The Case of the Unforwarded Envelope

It was just a plain white envelope and it was clearly addressed to my apartment but not to me. To the previous tenant.

This was last year, and it had only been a few months since the previous tenants had moved out and I had moved in, so presumably their forwarding address was still active with the Post Office. Why hadn’t this been forwarded?

Compounding the mystery was the return address. It was exactly the same as the main address. Both were printed by hand, hurriedly to judge by the penmanship.

Furthermore, this was not the first time this envelope had made its way to me. I had previously sent it back for forwarding, but here it was again. And I didn’t know the new address of David (not his real name), so I had no way of reaching him directly.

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The Envelope.jpegThe Envelope.jpeg

There seemed to be only one piece of paper in the envelope, so after considering some other options, I decided to open it.

There was one letter-size page inside, and it contained nothing but that pseudo Latin you often see in word processing sample files. You know, “Lorem ipsum etc.”

So I decided that David had probably sent it as a test case to see if the Post Office was forwarding his mail. Since he didn’t receive it, that presumably answered his question. Right?

Fast forward to a few days ago. There was another envelope, this time a brown manila envelope, with the same hand printed addressing, both from and to David at this address. But this envelope clearly contained more than one piece of paper. Probably at least a dozen pages, was my guess.

Now by this time the one year forwarding window had closed, so the Postal Service was certainly within its rights not to forward it. But—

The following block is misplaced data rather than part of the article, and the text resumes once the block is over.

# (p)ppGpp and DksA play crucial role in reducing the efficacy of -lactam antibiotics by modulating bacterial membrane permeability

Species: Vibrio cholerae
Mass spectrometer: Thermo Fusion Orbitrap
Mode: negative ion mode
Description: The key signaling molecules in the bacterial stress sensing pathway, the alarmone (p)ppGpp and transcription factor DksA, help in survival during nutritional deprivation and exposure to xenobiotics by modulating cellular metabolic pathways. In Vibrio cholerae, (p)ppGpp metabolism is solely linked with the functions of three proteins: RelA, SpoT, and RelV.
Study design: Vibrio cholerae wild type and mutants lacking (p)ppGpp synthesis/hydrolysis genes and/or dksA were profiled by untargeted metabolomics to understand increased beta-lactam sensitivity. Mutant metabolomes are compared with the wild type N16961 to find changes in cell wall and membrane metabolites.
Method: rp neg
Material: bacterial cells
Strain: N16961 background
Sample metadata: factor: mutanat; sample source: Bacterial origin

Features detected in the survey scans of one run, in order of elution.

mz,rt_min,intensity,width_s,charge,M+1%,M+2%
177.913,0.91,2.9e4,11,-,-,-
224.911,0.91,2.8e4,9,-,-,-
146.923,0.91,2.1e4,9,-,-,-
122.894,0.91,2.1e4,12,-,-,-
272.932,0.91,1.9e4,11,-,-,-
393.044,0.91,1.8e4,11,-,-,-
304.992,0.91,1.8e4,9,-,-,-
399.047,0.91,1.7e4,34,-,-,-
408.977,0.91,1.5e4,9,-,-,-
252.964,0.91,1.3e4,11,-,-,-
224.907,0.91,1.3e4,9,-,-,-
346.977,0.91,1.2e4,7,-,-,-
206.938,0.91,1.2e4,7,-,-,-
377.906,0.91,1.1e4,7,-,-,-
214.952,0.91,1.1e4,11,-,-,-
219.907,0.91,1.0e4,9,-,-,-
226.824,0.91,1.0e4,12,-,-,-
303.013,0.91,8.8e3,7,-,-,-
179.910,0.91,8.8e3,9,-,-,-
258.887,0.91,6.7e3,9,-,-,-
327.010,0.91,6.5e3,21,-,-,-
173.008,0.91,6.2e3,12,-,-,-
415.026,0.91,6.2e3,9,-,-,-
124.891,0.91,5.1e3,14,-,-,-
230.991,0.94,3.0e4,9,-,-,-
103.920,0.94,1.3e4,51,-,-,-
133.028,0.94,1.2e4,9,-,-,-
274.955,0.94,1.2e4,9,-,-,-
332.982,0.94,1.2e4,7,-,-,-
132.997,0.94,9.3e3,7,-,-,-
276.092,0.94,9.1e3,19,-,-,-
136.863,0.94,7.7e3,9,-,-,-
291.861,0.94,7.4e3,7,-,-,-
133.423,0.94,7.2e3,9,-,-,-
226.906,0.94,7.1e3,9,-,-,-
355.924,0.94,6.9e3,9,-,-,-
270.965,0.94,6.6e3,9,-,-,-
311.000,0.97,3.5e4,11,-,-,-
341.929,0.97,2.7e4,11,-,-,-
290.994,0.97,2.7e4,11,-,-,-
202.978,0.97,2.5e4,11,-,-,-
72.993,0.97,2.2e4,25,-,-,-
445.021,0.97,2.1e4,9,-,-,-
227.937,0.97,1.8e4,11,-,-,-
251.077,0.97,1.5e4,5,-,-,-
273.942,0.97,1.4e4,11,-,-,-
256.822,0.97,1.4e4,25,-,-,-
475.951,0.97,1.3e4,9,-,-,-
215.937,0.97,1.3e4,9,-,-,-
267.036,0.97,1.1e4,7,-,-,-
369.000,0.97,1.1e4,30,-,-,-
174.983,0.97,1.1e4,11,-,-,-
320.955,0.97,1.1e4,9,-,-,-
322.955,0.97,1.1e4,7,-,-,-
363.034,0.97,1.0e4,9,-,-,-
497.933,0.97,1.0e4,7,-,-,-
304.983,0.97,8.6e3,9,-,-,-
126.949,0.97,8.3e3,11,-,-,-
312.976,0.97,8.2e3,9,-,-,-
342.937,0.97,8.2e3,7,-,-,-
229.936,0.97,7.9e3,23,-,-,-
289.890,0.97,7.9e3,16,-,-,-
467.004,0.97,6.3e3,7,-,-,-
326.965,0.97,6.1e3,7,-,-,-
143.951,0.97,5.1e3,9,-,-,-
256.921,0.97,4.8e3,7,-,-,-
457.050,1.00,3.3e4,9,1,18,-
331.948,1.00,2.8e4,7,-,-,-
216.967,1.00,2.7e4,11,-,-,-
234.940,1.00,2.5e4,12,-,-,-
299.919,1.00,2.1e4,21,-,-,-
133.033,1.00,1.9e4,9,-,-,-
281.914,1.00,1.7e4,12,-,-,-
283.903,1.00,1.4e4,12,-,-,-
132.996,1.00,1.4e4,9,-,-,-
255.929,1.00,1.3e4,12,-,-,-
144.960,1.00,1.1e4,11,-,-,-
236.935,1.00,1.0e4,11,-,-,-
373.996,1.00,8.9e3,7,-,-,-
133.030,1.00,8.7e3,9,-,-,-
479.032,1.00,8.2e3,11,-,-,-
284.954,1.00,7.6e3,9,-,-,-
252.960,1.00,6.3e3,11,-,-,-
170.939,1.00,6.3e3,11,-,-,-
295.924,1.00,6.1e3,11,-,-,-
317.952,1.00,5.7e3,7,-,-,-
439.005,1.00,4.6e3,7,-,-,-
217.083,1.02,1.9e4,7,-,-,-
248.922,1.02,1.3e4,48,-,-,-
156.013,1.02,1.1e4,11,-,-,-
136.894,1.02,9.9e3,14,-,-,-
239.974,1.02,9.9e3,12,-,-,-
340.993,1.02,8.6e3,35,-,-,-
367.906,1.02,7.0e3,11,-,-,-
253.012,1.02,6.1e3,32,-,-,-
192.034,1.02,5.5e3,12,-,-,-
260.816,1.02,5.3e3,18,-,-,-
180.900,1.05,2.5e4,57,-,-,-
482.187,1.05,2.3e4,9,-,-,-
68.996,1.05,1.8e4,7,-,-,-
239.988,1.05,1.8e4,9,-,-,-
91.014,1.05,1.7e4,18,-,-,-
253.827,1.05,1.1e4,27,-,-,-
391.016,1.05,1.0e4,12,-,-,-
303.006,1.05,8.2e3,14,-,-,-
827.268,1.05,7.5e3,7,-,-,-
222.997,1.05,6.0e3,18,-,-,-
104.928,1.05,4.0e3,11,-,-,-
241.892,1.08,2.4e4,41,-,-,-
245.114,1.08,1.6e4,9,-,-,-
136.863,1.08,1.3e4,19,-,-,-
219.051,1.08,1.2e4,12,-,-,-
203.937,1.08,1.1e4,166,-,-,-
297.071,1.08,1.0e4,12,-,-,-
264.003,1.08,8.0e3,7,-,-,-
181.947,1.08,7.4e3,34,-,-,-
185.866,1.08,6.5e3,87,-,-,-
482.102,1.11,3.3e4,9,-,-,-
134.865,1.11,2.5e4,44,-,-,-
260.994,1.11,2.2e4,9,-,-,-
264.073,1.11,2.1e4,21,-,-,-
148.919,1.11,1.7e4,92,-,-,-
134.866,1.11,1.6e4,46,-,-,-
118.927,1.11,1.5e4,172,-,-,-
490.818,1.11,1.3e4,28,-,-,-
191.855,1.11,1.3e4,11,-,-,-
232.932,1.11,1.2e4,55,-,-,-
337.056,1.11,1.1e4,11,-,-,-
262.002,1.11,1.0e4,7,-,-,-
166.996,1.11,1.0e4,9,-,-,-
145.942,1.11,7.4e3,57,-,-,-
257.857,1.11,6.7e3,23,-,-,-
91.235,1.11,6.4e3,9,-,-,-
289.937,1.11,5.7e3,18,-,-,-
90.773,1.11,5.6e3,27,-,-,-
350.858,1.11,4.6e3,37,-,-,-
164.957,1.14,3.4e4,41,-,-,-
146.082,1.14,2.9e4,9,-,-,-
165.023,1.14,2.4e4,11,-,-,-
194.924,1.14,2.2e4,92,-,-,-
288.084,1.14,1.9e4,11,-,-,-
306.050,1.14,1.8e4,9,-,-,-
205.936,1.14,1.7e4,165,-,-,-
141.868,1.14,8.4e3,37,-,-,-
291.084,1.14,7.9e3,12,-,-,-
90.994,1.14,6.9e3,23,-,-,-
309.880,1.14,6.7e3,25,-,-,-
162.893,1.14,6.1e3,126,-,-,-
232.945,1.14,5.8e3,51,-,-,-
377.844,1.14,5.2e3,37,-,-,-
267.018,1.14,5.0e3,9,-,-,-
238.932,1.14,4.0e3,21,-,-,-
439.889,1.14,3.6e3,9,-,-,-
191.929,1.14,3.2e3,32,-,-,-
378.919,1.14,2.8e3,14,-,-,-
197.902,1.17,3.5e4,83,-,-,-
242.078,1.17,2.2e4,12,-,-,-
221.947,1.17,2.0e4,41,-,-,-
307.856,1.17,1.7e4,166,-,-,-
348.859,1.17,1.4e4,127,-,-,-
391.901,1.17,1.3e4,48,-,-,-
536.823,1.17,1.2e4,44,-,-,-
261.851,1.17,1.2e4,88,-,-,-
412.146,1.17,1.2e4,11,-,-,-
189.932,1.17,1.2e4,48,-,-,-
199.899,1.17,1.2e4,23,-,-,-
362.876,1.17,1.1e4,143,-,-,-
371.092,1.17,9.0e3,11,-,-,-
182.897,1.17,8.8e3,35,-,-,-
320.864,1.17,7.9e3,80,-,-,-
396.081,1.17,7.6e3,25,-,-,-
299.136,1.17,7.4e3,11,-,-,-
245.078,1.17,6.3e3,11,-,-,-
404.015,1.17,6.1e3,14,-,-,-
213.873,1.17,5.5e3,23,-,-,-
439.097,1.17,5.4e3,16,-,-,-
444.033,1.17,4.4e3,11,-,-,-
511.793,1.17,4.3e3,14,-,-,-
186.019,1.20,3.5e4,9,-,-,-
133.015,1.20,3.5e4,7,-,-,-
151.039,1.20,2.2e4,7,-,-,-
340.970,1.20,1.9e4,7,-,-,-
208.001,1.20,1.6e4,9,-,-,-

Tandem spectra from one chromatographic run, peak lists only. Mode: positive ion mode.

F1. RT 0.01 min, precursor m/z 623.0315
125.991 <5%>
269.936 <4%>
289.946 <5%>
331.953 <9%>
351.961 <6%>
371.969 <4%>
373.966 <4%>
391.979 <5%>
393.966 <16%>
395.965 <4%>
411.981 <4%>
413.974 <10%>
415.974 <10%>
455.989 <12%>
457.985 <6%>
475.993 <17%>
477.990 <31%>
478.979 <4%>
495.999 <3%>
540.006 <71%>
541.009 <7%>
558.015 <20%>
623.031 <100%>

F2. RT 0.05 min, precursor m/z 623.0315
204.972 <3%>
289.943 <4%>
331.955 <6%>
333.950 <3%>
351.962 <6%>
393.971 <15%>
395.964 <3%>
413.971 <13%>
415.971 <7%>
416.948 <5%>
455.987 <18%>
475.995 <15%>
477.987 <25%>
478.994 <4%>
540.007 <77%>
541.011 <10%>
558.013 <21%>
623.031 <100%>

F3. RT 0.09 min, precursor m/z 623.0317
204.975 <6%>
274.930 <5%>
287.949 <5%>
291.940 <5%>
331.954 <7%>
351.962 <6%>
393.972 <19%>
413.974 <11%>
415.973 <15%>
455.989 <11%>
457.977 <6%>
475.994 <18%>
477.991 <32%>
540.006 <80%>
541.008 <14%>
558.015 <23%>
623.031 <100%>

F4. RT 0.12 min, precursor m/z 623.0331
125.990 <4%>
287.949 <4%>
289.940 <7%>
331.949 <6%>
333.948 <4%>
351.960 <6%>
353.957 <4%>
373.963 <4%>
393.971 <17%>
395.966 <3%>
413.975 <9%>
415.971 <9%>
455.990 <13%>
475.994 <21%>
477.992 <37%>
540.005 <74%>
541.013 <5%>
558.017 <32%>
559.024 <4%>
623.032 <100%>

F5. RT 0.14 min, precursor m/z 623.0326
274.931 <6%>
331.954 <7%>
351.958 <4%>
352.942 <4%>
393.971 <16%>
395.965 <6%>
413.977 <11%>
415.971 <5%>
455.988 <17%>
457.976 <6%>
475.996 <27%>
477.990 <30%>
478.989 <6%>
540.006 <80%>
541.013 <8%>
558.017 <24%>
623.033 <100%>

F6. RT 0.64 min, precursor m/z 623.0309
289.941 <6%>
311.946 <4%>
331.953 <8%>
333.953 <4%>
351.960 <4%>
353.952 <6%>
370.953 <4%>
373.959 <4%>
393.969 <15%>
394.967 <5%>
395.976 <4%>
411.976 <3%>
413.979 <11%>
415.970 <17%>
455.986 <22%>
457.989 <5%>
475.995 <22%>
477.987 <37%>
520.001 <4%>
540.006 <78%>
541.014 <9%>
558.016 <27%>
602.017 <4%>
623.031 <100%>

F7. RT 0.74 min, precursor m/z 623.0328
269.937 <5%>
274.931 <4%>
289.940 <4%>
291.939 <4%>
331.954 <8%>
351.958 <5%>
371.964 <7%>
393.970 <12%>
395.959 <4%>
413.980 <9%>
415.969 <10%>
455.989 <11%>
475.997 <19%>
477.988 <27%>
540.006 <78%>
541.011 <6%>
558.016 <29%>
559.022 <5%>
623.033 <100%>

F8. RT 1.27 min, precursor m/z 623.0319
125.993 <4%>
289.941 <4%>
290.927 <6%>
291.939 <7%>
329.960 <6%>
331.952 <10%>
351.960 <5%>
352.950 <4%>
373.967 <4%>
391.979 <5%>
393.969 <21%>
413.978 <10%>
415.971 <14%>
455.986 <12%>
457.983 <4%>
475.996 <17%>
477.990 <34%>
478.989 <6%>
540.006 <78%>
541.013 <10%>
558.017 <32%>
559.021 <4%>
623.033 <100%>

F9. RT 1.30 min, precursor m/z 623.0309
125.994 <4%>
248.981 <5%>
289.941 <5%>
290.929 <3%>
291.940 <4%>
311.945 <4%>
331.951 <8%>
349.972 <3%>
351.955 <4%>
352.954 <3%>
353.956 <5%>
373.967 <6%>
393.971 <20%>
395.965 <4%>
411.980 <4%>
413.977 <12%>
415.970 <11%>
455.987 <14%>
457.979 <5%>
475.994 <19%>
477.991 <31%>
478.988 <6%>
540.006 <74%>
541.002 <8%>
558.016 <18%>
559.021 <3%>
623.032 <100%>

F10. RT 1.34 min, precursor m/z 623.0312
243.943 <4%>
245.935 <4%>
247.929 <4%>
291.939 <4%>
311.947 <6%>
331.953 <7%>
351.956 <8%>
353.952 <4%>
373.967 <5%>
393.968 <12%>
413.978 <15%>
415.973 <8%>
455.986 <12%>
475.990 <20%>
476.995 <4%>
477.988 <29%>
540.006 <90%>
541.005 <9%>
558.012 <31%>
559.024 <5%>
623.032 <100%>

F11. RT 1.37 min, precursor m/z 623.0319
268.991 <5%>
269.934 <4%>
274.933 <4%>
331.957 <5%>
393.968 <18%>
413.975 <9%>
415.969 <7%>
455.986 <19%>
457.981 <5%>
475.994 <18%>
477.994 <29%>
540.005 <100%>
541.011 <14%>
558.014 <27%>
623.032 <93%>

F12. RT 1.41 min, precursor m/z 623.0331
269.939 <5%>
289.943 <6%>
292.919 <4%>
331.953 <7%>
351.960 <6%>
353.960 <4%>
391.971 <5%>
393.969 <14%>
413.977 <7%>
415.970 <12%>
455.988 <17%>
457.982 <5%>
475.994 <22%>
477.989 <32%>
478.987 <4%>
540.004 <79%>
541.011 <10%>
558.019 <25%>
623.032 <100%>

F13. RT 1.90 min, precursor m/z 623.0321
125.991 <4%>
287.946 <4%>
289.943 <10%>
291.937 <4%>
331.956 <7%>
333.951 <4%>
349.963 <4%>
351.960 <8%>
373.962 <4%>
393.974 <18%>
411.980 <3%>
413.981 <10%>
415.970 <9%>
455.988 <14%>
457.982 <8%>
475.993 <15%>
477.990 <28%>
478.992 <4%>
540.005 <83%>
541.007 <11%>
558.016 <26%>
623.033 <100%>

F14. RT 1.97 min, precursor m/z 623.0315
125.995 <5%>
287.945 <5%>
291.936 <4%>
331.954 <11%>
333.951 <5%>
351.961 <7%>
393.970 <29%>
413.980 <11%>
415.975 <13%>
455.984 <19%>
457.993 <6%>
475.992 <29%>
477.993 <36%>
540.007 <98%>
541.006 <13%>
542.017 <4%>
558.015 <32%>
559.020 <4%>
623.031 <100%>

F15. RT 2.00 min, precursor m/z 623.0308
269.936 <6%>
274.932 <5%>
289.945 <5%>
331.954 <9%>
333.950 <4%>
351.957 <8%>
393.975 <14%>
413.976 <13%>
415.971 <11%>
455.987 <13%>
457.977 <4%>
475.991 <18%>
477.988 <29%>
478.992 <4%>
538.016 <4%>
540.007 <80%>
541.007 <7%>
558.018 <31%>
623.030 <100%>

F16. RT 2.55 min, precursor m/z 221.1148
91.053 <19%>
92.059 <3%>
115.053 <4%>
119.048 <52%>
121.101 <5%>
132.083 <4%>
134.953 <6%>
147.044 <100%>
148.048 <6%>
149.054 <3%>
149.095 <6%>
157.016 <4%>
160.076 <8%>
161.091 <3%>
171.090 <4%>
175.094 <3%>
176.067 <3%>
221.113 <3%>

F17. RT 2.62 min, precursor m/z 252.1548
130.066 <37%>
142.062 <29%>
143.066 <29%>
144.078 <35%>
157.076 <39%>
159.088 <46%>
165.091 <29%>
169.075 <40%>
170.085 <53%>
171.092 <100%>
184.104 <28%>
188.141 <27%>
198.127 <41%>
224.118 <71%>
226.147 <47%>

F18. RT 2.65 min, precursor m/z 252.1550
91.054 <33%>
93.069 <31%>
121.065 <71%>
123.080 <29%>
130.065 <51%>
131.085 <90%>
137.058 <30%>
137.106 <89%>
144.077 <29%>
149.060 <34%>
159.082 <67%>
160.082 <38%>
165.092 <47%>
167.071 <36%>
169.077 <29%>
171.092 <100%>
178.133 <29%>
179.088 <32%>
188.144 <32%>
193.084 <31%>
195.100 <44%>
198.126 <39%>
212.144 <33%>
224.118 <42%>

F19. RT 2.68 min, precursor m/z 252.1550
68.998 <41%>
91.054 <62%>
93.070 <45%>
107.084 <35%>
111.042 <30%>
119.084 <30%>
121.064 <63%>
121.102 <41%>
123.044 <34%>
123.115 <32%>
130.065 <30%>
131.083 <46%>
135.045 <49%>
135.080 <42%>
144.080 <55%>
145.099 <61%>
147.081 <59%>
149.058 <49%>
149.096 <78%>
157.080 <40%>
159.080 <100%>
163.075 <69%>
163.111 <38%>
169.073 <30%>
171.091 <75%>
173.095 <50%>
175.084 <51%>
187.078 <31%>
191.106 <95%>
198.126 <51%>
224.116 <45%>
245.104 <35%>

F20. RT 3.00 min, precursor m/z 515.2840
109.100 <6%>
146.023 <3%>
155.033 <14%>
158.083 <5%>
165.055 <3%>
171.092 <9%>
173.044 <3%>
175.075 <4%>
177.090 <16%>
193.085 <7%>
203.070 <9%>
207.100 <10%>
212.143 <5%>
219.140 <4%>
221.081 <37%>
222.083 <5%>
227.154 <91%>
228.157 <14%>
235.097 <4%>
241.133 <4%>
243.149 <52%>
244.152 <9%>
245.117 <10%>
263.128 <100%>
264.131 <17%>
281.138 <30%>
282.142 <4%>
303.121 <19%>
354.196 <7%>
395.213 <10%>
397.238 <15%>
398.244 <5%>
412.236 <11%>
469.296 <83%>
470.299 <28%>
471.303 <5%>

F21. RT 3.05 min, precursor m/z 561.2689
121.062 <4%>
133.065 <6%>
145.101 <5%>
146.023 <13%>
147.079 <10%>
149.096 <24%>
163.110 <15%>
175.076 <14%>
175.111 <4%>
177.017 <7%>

Someone had affixed a sticker with David’s forwarding address on it and had hand written “Delv to” next to it. The address is only about a dozen blocks from here. I can understand the Postal Service not wanting to forward a piece of mail to another city or state, but just a few blocks away? Really?!

So the ball was in my court again, to use a football metaphor (please don’t write). The envelope sat in my apartment for several days as I mulled over my options. Had it not been for the previous envelope that turned out to be a dummy letter, I might not have hesitated; I probably would have just walked the dozen blocks and delivered it myself. But I didn’t want to waste my time if this were another “Lorem ipsum”, if you know what I mean.

Finally last evening, I opened the envelope, and within seconds I realized what it was and what I had to do. I must get the envelope and its contents to David ASAP.

So after lunch I bundled up to brave the cold north winds and headed to 659 Roaring Waters Road (not the real address) to drop off the envelope. I was hoping neither David nor his wife would be at home so I could just drop it in the mail slot and be off, but in case they were there, I felt I was prepared to defend my opening of the envelope.

When I arrived at the address, I was in for another surprise, because 659 was not one address but two: 659A and 659B!

Which to choose?

I decided to knock on 659A, and after waiting an appropriate interval and getting no response, I dropped the envelope down the mail slot. I figured that if I guessed wrong, the residents of 659A would correct my mistake.

So, what was in that unforwarded envelope? Perhaps it would help if I gave it a more accurate name. Think of it as a self-addressed stamped envelope, or SASE.

Yes, that’s right. It contained a short story that David had submitted to a publication along with a cover letter all the way back in February 2018, or four months before he moved. The publication had apparently taken its time in deciding whether or not to publish the story.

So I figured David would be most anxious to get his manuscript and their verdict as soon as possible.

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